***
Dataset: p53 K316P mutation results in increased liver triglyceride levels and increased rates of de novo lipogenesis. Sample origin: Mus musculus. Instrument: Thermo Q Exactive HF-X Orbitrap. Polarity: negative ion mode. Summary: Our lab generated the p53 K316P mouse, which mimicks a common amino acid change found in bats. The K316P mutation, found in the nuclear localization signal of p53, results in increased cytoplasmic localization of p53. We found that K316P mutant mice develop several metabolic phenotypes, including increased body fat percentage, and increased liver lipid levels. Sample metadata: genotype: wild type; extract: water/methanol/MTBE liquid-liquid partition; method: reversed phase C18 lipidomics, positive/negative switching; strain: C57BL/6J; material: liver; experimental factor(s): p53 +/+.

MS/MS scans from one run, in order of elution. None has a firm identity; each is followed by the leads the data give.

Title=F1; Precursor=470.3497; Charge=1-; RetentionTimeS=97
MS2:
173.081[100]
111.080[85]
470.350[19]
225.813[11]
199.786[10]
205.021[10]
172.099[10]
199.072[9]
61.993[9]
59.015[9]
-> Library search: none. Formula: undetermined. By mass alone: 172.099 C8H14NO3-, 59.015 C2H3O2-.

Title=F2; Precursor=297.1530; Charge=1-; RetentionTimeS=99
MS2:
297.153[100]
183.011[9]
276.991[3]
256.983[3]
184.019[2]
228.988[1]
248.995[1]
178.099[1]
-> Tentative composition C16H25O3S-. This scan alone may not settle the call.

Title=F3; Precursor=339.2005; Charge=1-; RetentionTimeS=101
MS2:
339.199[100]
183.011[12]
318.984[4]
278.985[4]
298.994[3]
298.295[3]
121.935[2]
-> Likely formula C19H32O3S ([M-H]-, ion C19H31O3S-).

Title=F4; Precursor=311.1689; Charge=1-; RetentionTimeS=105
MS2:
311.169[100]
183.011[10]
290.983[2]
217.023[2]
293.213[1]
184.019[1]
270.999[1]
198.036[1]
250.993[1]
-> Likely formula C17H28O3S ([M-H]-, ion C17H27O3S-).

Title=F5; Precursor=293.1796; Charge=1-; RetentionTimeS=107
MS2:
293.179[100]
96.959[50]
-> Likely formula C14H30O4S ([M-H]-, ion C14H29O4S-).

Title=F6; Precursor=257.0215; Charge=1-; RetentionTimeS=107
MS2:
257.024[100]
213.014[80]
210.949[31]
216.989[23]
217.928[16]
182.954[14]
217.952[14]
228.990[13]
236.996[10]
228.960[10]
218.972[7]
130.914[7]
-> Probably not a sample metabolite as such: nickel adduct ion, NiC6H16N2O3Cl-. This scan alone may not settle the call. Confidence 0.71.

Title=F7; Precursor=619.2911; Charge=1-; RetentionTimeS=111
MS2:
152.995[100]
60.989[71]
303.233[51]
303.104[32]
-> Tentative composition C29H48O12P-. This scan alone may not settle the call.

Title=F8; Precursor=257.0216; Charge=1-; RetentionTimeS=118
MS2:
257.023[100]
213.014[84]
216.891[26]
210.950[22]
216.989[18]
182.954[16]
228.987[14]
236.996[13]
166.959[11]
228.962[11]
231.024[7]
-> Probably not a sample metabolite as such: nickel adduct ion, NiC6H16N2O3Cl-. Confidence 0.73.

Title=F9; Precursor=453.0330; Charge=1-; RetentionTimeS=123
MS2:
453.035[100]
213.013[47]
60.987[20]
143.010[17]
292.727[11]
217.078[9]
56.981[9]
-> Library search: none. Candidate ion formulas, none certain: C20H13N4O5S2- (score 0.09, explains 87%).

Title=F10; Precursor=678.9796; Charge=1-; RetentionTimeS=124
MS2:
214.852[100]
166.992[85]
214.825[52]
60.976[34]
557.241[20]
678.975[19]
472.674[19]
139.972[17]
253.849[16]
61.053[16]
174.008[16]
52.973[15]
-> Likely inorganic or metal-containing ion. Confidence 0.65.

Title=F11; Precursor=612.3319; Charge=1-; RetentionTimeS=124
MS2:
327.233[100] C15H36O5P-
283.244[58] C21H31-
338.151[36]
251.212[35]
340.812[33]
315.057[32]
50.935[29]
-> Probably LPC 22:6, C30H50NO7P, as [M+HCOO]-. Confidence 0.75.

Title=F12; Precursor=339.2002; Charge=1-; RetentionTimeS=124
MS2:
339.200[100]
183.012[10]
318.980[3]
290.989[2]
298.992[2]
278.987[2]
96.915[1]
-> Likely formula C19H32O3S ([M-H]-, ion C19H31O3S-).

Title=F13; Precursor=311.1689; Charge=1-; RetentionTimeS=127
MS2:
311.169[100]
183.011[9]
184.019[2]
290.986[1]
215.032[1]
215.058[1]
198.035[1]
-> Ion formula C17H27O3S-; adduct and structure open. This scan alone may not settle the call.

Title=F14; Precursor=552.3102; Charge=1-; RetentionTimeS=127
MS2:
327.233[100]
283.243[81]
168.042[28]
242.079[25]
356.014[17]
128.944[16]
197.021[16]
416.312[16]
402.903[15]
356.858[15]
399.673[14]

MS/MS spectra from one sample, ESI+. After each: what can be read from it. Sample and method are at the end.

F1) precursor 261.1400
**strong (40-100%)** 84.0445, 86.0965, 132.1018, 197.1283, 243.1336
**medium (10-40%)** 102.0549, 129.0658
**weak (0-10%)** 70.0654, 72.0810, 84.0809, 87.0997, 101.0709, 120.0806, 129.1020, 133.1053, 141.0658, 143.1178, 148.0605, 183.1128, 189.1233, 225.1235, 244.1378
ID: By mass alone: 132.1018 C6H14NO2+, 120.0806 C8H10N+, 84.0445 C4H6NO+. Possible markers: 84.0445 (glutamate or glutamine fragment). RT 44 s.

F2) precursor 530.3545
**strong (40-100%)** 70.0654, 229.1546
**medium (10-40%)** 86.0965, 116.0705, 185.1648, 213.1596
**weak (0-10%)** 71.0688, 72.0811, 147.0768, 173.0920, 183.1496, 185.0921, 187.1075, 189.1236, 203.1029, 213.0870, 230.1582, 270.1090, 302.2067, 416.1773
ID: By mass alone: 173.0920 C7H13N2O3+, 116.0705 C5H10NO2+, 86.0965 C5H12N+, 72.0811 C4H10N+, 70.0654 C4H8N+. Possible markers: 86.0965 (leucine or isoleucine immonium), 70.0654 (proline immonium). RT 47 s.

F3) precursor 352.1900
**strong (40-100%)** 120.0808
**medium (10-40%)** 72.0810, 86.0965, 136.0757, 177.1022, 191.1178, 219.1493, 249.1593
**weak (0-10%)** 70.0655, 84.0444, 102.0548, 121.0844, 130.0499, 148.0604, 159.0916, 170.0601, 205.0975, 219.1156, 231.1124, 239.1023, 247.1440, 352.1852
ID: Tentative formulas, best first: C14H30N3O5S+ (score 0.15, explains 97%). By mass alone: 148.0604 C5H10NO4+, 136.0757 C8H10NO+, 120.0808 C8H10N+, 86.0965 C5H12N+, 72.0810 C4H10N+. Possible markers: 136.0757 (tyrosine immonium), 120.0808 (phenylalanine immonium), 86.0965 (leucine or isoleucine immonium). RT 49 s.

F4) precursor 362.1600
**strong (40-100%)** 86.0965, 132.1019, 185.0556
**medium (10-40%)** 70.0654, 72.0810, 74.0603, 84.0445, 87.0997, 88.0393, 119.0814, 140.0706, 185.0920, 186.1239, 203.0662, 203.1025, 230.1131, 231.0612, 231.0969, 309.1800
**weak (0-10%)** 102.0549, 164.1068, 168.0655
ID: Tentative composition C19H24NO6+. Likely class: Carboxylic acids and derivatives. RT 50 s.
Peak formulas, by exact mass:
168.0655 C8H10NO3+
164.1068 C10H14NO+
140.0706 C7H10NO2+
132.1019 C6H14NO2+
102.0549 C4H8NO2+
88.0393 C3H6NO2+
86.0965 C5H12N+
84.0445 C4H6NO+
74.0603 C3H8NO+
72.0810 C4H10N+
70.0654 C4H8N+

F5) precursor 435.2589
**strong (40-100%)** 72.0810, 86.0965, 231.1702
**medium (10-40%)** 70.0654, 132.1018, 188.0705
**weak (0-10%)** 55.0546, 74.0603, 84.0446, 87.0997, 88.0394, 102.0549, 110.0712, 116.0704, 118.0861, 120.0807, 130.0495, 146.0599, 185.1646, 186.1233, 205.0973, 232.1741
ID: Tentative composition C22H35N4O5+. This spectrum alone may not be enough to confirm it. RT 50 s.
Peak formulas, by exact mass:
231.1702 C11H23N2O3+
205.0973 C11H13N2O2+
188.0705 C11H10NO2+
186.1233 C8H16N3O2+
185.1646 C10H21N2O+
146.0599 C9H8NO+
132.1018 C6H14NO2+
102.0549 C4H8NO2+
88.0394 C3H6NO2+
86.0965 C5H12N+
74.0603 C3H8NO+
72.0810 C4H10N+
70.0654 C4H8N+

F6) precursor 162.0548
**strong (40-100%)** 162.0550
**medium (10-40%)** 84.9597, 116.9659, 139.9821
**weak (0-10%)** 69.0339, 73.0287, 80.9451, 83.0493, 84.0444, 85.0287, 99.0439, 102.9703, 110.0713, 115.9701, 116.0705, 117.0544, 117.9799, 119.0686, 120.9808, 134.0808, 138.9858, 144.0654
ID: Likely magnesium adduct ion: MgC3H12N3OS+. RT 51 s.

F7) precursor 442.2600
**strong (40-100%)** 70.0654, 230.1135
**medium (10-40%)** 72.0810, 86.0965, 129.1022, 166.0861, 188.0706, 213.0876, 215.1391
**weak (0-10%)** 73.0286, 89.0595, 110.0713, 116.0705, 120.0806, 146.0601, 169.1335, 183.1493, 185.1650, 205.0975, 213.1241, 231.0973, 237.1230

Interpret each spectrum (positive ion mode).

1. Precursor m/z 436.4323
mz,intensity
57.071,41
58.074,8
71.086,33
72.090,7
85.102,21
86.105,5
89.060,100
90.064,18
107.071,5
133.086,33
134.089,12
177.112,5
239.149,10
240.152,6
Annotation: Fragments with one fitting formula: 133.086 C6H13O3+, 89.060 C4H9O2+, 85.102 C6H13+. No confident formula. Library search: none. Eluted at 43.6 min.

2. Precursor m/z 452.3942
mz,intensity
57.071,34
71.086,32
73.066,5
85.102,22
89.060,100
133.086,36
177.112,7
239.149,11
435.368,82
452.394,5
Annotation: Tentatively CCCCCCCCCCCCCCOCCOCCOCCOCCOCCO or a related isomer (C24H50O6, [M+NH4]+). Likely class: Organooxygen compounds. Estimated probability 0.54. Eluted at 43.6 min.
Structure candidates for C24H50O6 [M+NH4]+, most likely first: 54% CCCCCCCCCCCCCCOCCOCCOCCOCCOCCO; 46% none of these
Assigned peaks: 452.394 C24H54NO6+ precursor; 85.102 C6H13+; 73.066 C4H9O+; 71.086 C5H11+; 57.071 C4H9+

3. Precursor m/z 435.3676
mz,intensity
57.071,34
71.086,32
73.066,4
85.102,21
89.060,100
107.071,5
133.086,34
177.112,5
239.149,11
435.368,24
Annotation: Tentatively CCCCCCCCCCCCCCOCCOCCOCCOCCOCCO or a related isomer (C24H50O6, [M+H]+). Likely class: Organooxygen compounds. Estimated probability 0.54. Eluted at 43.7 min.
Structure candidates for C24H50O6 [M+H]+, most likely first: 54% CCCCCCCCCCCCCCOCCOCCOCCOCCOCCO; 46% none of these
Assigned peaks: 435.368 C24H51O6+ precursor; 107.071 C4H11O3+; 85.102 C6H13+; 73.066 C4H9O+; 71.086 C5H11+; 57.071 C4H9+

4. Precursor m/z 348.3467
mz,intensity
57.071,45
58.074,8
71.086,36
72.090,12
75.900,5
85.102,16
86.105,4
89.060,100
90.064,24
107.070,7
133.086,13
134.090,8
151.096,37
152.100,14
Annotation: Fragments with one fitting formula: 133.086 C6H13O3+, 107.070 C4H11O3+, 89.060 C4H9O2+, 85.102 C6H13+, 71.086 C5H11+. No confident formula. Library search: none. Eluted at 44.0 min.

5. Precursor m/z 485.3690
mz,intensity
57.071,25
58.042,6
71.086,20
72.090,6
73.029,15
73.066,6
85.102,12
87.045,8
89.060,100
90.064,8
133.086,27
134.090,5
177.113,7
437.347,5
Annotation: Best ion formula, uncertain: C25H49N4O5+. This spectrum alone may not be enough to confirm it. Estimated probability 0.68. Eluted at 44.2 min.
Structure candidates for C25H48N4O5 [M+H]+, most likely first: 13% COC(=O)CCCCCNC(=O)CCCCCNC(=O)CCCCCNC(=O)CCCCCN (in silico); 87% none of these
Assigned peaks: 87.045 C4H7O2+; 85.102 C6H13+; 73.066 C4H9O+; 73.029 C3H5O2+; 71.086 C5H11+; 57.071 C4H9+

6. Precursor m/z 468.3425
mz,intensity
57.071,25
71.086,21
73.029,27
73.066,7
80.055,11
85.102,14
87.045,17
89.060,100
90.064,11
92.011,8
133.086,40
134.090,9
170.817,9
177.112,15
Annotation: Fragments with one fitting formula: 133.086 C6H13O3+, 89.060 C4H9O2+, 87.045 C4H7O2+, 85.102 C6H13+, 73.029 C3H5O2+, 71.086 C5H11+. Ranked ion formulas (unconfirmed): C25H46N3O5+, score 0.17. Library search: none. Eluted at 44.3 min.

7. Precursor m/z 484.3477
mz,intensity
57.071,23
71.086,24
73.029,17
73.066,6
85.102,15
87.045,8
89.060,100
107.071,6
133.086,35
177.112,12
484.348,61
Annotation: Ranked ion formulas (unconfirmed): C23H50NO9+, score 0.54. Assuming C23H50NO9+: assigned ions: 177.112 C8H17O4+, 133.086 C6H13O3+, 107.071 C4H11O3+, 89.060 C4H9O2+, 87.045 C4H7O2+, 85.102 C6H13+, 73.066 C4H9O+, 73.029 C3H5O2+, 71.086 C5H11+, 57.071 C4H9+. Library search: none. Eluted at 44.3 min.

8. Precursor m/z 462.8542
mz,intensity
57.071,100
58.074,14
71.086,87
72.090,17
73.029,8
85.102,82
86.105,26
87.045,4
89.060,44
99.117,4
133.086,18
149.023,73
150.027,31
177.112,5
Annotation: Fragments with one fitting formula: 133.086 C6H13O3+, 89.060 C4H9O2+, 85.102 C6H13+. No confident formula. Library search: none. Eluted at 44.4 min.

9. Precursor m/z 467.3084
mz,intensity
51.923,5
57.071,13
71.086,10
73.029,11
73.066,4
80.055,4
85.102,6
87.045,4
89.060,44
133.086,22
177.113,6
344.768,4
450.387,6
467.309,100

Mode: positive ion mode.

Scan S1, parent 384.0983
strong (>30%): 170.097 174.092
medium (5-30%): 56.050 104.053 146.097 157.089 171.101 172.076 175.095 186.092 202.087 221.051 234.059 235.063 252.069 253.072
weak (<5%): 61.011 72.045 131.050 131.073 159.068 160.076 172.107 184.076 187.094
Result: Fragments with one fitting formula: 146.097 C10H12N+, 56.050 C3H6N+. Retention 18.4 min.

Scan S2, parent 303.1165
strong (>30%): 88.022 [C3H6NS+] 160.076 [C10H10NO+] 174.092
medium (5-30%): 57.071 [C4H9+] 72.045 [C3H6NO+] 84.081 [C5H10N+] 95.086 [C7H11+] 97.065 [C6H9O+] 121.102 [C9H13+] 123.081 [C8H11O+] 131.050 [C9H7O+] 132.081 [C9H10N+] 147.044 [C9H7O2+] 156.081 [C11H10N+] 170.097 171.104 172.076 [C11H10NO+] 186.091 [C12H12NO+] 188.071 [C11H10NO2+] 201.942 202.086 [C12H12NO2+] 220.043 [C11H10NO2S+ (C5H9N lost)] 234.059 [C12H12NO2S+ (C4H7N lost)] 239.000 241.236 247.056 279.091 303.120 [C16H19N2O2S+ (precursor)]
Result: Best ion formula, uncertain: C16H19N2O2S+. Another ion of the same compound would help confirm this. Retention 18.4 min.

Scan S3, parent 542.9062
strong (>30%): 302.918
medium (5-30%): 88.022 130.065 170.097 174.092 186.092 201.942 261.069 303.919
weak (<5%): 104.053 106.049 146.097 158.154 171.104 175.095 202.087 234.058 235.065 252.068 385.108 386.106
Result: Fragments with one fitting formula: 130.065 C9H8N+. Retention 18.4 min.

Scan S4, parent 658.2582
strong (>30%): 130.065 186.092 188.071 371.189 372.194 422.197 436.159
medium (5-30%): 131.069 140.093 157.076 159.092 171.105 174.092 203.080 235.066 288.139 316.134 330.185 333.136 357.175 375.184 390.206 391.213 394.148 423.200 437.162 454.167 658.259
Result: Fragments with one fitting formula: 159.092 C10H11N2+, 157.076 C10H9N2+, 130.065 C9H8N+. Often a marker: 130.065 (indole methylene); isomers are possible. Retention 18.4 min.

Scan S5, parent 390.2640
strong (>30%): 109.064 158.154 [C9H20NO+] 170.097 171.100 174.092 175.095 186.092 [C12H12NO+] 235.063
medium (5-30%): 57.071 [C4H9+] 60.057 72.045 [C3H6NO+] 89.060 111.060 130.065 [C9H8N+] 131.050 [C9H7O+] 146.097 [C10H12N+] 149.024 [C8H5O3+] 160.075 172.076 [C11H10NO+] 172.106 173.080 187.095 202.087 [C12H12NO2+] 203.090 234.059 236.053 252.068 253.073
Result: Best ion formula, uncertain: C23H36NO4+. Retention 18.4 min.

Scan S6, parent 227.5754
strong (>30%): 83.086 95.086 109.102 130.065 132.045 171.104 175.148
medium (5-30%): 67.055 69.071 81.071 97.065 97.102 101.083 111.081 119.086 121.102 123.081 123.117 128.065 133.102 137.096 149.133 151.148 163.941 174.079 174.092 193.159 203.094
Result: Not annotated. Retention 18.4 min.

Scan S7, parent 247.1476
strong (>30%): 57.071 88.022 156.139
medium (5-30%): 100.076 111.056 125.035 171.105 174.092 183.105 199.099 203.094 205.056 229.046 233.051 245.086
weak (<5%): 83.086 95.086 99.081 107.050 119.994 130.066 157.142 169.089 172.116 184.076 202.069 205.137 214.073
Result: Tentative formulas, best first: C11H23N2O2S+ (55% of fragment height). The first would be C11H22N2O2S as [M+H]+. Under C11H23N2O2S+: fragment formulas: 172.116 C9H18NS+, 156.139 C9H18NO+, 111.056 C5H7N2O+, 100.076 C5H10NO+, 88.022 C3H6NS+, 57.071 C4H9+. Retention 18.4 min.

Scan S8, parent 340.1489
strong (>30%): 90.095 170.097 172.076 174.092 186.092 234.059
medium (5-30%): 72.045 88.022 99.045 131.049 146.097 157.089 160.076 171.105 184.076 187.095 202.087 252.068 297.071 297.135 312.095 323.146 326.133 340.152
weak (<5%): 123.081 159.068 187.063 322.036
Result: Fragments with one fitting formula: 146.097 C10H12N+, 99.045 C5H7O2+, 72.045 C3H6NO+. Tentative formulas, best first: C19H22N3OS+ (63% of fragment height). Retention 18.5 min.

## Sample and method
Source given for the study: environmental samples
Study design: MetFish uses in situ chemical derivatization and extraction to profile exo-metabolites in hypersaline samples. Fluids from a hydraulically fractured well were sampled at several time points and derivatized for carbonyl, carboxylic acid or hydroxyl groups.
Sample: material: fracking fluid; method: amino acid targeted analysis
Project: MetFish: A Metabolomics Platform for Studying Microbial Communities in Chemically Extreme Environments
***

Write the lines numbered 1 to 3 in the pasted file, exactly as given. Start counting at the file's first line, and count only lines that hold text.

Dataset: p53 K316P mutation results in increased liver triglyceride levels and increased rates of de novo lipogenesis. Sample origin: Mus musculus. Instrument: Thermo Q Exactive HF-X Orbitrap. Polarity: negative ion mode. Summary: Our lab generated the p53 K316P mouse, which mimicks a common amino acid change found in bats. The K316P mutation, found in the nuclear localization signal of p53, results in increased cytoplasmic localization of p53. We found that K316P mutant mice develop several metabolic phenotypes, including increased body fat percentage, and increased liver lipid levels. Sample metadata: genotype: wild type; extract: water/methanol/MTBE liquid-liquid partition; method: reversed phase C18 lipidomics, positive/negative switching; strain: C57BL/6J; material: liver; experimental factor(s): p53 +/+.

MS/MS scans from one run, in order of elution. None has a firm identity; each is followed by the leads the data give.

Title=F1; Precursor=470.3497; Charge=1-; RetentionTimeS=97